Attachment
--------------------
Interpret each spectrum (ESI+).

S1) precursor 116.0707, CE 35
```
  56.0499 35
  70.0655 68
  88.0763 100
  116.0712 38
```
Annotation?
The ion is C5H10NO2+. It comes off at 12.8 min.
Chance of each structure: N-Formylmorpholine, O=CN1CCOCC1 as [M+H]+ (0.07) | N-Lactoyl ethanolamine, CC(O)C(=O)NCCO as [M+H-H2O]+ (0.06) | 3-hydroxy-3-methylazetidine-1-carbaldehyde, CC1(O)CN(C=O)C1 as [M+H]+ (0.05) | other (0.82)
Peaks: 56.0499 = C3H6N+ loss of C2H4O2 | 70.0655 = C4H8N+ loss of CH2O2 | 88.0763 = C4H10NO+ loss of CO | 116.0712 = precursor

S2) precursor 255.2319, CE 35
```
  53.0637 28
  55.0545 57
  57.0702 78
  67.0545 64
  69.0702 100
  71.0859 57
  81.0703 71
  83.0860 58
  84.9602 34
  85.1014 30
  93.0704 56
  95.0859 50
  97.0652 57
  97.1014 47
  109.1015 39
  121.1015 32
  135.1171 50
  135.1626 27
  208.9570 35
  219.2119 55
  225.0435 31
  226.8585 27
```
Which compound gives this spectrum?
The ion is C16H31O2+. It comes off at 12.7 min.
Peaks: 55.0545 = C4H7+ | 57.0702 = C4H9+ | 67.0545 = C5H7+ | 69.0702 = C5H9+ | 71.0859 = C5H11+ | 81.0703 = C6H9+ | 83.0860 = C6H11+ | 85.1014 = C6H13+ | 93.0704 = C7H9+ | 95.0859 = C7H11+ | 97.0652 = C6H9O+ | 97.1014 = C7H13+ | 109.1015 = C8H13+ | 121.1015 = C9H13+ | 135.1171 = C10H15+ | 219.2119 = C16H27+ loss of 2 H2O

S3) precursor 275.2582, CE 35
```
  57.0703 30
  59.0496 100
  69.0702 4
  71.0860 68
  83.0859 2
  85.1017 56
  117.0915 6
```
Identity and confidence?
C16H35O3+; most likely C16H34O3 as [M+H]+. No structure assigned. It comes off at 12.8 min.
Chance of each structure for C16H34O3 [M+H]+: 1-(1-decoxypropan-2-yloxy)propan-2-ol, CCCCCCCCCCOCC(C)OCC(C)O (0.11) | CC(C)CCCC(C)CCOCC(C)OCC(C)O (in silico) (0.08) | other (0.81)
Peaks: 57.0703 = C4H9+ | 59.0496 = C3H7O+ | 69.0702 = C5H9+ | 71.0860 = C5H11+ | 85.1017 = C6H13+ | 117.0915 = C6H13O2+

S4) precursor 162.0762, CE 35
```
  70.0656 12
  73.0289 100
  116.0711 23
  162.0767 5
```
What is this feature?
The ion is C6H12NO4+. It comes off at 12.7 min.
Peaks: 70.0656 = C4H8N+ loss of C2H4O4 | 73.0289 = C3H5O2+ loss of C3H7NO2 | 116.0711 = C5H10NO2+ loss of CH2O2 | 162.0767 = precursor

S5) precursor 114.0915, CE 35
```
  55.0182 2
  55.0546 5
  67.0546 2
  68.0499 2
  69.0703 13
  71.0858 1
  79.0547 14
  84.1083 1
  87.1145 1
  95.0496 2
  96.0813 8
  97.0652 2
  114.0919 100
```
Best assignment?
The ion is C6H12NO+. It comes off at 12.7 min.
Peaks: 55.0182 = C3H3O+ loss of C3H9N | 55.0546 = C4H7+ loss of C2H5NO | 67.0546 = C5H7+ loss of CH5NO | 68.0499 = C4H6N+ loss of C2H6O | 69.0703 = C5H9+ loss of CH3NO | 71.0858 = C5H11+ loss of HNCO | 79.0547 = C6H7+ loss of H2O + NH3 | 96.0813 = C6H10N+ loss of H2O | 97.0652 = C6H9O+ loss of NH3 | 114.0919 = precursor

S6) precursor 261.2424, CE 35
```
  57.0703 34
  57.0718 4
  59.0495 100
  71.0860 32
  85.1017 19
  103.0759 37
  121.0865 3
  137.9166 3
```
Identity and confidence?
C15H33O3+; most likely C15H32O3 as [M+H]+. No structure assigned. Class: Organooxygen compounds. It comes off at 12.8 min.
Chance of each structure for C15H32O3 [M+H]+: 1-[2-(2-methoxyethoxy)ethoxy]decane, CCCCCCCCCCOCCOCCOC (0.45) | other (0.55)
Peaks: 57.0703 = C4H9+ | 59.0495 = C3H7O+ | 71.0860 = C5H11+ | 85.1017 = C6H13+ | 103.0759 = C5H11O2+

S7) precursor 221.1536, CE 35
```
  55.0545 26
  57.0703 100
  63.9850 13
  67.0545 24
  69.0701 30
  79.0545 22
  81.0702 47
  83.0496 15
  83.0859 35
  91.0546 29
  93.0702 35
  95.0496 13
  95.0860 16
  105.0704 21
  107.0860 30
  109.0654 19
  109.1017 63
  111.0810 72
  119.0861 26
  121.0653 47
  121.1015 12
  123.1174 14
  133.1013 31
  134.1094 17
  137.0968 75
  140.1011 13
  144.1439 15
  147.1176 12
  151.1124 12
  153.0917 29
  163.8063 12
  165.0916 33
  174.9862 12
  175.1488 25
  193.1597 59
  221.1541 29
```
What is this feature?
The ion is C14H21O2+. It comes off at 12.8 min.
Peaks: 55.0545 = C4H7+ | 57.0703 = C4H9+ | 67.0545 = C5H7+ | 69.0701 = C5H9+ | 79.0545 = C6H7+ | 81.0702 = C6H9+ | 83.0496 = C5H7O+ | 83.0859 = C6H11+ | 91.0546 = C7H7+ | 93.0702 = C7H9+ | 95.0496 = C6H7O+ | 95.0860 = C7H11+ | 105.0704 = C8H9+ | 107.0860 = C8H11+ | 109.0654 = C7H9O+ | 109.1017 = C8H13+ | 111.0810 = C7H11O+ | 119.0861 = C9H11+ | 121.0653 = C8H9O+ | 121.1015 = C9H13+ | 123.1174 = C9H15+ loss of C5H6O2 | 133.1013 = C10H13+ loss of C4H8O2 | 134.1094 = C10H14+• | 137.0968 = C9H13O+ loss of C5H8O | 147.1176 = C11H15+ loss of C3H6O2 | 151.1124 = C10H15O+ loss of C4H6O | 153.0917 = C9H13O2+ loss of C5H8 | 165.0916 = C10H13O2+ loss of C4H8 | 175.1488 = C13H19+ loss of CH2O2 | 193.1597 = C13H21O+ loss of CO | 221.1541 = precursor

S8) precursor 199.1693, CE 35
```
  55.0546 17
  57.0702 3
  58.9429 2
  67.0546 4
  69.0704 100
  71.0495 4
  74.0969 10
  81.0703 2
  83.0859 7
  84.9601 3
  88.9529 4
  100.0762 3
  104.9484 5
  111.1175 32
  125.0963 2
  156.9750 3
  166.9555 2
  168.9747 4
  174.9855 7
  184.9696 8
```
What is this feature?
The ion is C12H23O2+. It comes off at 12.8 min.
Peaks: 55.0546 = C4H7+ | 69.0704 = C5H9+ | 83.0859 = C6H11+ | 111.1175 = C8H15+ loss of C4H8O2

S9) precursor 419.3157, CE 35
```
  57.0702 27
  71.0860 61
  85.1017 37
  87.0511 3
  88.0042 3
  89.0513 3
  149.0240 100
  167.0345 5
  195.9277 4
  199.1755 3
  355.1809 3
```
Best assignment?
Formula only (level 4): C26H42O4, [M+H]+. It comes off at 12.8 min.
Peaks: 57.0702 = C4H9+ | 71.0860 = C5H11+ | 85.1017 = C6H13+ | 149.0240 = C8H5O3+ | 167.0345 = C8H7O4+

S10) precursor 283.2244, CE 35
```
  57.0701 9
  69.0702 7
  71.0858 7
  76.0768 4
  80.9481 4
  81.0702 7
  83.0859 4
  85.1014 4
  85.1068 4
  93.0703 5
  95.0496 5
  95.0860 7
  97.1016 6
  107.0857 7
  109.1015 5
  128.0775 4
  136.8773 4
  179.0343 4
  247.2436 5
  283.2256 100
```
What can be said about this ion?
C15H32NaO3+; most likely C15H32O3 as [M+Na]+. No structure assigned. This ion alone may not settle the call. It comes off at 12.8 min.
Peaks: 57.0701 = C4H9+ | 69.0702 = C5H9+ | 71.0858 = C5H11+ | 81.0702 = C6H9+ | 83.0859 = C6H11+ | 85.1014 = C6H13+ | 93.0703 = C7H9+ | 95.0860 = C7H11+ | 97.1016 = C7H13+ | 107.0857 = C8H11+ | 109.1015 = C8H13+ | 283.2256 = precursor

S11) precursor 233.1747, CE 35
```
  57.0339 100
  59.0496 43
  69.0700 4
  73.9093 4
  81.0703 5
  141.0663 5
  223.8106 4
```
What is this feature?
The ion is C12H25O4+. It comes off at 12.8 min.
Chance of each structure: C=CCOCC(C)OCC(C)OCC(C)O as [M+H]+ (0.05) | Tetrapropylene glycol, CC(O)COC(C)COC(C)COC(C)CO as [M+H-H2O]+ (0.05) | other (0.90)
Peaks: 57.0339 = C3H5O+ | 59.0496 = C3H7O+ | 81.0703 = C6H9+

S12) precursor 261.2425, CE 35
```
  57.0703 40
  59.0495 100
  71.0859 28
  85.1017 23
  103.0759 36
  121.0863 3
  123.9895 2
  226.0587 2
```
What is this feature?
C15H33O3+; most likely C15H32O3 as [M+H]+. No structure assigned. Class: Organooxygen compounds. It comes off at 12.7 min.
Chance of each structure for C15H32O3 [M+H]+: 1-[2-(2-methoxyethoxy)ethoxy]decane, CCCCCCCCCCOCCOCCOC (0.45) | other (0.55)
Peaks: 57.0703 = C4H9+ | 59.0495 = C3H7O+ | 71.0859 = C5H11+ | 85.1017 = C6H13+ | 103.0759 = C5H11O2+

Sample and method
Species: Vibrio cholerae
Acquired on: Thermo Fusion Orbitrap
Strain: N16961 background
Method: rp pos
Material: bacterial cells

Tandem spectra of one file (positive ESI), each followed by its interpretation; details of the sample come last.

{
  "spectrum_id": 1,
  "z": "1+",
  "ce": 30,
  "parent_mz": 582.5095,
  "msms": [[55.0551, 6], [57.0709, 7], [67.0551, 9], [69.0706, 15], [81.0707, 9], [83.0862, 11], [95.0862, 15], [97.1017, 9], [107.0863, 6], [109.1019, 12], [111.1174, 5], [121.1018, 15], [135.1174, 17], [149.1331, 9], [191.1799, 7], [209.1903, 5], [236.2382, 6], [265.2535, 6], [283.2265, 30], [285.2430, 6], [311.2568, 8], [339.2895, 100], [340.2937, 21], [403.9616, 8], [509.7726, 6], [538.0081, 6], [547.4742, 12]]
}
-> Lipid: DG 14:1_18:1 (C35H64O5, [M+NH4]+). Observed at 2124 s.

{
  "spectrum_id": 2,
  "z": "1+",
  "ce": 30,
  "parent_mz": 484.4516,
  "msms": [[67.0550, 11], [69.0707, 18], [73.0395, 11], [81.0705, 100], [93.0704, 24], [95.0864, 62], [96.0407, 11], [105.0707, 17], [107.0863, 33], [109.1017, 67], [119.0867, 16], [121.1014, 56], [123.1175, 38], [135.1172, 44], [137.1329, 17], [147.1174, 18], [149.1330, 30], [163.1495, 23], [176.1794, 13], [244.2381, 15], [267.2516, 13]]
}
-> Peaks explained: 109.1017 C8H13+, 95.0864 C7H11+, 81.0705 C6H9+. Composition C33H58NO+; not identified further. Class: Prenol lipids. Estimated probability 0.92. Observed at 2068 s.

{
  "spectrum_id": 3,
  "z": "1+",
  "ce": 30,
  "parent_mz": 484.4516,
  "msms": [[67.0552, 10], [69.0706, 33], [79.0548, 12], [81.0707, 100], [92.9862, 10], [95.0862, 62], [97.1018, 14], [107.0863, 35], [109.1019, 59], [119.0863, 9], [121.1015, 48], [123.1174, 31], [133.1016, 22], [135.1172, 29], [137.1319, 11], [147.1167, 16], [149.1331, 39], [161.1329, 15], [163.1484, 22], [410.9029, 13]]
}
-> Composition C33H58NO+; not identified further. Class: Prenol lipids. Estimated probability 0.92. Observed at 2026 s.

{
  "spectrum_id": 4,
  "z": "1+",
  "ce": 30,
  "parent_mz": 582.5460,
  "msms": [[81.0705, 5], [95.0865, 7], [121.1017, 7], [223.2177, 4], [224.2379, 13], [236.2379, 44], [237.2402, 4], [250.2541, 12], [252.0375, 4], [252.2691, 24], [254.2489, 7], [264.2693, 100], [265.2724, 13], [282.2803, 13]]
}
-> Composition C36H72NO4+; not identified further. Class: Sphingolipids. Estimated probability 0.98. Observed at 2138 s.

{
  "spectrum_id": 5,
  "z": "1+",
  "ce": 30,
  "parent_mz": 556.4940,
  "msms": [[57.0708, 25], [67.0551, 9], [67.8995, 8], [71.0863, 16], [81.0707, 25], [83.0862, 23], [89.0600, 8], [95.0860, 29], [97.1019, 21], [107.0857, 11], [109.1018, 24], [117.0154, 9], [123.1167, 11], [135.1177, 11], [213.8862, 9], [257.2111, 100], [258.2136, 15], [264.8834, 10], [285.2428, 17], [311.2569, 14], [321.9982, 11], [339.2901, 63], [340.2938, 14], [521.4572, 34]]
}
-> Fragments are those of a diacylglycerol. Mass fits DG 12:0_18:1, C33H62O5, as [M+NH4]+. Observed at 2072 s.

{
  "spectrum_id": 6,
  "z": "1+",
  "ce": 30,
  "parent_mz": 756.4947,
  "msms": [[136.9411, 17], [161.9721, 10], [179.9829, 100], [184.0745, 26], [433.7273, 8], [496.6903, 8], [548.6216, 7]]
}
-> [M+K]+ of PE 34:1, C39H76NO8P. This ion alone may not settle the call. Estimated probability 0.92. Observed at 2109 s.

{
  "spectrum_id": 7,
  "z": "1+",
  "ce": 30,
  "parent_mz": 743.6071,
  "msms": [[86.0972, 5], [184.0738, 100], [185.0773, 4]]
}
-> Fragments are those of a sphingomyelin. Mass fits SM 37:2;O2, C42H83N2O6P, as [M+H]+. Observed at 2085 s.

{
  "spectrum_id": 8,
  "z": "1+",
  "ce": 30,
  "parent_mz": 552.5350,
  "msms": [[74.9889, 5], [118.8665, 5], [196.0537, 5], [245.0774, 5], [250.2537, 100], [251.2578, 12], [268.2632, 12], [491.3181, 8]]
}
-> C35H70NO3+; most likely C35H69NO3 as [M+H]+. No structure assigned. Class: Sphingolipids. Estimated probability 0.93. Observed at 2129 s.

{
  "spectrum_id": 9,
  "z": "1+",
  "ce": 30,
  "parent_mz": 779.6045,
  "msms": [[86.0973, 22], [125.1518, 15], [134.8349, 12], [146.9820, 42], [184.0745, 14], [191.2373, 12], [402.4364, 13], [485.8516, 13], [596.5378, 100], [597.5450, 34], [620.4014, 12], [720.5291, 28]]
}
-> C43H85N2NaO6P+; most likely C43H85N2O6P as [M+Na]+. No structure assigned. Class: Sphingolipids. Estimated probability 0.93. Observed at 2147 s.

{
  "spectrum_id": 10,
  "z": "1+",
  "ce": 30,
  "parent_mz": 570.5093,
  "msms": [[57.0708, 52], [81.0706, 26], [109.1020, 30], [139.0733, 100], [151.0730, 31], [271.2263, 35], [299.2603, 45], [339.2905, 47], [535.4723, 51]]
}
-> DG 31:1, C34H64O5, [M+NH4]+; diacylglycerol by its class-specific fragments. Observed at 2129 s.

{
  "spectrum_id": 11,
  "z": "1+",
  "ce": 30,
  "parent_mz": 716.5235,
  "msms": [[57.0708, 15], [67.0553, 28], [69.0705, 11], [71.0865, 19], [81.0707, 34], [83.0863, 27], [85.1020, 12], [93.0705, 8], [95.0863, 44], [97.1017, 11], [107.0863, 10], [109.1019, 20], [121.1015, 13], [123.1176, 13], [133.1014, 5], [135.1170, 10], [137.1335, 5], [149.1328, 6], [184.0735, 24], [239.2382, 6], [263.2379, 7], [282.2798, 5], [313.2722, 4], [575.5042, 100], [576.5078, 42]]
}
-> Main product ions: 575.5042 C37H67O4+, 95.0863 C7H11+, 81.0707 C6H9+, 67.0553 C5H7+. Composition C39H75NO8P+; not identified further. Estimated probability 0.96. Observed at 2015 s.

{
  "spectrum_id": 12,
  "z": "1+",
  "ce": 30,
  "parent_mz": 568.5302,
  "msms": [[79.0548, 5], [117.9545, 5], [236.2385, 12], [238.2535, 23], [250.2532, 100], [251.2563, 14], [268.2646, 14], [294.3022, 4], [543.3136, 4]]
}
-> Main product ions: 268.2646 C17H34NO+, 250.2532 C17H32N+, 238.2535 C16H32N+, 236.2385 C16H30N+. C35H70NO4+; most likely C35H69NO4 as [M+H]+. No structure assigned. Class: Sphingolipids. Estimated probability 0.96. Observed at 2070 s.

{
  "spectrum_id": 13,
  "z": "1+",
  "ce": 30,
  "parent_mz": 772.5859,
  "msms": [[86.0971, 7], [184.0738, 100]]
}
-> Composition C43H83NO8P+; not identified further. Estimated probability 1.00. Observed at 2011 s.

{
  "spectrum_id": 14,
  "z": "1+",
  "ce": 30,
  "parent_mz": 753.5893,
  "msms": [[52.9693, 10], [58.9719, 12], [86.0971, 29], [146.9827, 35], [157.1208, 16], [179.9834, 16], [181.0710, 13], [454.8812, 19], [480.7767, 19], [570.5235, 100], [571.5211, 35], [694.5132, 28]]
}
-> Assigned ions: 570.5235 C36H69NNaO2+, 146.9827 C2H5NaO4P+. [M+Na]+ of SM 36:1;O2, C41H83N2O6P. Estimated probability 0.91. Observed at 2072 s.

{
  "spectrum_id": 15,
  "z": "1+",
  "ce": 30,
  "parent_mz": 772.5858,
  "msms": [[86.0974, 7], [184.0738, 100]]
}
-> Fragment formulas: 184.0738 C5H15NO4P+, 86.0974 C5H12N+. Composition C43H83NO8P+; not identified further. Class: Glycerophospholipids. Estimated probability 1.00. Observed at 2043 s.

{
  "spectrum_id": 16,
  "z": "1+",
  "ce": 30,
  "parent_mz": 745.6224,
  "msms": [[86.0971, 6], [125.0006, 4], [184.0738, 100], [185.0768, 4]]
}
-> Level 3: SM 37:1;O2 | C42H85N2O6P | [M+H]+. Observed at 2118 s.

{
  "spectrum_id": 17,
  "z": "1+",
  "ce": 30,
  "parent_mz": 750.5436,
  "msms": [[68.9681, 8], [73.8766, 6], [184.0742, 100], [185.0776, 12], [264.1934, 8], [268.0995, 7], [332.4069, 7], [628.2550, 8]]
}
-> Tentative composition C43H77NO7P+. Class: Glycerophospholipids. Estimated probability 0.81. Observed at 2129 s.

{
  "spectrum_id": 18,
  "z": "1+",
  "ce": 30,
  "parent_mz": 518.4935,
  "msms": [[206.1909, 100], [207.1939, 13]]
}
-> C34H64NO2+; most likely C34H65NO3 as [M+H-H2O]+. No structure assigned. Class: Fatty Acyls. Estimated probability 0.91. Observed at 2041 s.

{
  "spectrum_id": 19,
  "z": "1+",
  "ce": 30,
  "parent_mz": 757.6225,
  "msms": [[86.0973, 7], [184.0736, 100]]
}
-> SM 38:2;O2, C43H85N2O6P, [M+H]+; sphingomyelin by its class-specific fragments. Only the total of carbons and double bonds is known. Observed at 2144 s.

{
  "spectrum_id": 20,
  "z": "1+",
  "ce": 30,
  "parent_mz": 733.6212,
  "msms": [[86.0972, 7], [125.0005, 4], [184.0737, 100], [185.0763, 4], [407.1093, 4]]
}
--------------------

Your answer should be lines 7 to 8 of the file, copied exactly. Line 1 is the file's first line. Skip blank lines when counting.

  116.0712 38
```